I am InvisableThe first session of a new course, Taxation and the Working Poor, had just ended, and senior Suann Hunter left the classroom looking troubled. She turned to instructor Eddie Nabors and said, “I’m going to be mad all semester.”

Nabors smiled. That’s precisely the response he wanted when he created the Collat School of Business class. “The working poor are invisible in America,” he says. “You interact with them every day without knowing it. They could be your cashier at Walmart or the waitress serving your coffee.” But some businesses know exactly who the working poor are, and target them with predatory practices involving loans and tax preparation.

The students “are shocked, appalled, and angry” when they discover the obstacles that the working poor face, Nabors says. “It’s hitting their emotions. I’m trying to enlighten my students so maybe they can change some things.”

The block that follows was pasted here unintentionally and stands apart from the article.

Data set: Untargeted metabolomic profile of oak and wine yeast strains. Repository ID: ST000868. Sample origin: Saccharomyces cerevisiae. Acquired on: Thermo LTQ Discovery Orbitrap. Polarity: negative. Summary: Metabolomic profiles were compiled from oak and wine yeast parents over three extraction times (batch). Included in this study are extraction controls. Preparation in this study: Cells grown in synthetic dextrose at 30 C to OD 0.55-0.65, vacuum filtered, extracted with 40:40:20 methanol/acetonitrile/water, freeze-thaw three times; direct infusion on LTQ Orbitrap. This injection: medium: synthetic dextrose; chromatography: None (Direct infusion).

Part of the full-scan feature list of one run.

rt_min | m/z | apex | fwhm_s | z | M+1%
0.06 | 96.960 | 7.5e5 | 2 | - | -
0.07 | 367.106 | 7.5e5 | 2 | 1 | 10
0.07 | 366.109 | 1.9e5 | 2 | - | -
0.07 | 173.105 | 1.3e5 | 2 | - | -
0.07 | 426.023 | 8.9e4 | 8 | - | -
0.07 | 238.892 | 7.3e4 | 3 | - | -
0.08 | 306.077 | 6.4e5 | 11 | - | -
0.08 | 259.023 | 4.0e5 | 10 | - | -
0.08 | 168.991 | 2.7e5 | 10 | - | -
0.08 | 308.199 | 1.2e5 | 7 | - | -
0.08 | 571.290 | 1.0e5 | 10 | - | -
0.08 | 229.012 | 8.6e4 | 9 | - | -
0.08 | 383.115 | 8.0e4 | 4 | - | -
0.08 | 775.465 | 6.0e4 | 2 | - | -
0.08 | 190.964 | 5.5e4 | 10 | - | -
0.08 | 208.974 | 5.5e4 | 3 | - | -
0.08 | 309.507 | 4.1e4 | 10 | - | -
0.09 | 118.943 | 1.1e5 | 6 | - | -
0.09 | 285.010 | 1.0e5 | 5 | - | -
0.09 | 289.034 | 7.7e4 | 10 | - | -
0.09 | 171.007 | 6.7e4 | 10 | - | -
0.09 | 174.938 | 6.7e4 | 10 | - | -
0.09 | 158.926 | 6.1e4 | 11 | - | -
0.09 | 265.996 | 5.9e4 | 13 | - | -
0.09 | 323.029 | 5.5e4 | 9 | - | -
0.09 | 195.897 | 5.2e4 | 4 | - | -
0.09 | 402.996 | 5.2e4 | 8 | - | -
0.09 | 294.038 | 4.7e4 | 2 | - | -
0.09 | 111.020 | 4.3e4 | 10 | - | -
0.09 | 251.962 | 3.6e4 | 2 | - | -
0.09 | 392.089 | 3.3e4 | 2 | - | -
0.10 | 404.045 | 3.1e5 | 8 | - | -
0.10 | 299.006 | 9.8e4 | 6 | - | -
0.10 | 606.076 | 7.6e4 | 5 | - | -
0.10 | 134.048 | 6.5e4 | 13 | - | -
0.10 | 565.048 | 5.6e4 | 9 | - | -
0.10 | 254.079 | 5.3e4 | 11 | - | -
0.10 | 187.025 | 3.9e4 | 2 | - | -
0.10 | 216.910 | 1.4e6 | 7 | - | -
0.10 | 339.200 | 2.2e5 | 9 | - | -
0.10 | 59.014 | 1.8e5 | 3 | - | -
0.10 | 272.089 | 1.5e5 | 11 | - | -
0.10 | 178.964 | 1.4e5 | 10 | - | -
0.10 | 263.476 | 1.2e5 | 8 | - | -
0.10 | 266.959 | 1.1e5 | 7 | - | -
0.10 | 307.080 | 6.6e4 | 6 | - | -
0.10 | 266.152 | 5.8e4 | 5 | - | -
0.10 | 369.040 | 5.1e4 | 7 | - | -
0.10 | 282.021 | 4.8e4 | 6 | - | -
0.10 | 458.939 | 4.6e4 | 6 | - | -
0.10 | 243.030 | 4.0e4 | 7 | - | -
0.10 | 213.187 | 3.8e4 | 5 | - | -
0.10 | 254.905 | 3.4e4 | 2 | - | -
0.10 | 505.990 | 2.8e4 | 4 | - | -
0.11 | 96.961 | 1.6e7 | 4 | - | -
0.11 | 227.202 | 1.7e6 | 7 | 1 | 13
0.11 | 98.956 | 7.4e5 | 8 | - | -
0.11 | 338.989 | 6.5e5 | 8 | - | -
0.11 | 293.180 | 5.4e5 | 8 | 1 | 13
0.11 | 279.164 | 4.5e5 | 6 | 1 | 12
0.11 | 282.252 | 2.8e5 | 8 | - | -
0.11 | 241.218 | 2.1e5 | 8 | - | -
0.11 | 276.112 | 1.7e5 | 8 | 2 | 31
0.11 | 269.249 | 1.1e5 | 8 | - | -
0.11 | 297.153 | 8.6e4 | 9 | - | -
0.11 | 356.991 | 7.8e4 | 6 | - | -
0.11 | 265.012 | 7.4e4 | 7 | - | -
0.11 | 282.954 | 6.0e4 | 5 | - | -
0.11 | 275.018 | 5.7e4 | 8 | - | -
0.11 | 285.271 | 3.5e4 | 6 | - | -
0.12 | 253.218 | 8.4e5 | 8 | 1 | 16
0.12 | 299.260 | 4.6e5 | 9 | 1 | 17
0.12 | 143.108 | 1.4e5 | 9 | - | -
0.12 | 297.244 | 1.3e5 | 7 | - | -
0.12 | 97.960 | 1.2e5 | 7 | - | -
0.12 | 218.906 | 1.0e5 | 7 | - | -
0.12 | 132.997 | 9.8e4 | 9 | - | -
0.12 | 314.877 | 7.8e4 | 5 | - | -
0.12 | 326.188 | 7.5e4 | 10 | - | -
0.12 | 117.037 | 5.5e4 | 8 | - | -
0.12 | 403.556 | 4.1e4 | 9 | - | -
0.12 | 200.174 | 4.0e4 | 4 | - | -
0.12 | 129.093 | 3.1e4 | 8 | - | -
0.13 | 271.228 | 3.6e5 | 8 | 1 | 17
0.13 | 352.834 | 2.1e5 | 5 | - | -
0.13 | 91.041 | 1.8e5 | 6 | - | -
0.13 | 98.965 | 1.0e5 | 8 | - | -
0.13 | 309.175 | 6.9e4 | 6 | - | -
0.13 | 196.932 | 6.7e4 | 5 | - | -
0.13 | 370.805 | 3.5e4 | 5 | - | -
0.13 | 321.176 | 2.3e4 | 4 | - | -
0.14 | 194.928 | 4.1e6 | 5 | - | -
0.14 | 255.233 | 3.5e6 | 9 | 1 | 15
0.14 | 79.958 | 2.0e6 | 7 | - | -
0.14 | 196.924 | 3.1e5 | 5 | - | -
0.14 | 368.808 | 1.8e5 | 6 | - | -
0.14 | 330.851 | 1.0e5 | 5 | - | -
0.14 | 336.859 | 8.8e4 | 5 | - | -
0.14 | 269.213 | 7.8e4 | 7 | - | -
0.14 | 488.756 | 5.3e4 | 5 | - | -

Hunter, a 2017 accounting graduate from Pinson, Alabama, took the lessons to heart. She says the class “completely broke down” her long-held stereotypes regarding lower-income individuals. She no longer thinks of them as being irresponsible and lacking motivation, for example. “I can’t judge them,” Hunter says. “It made me grow and become more humble.”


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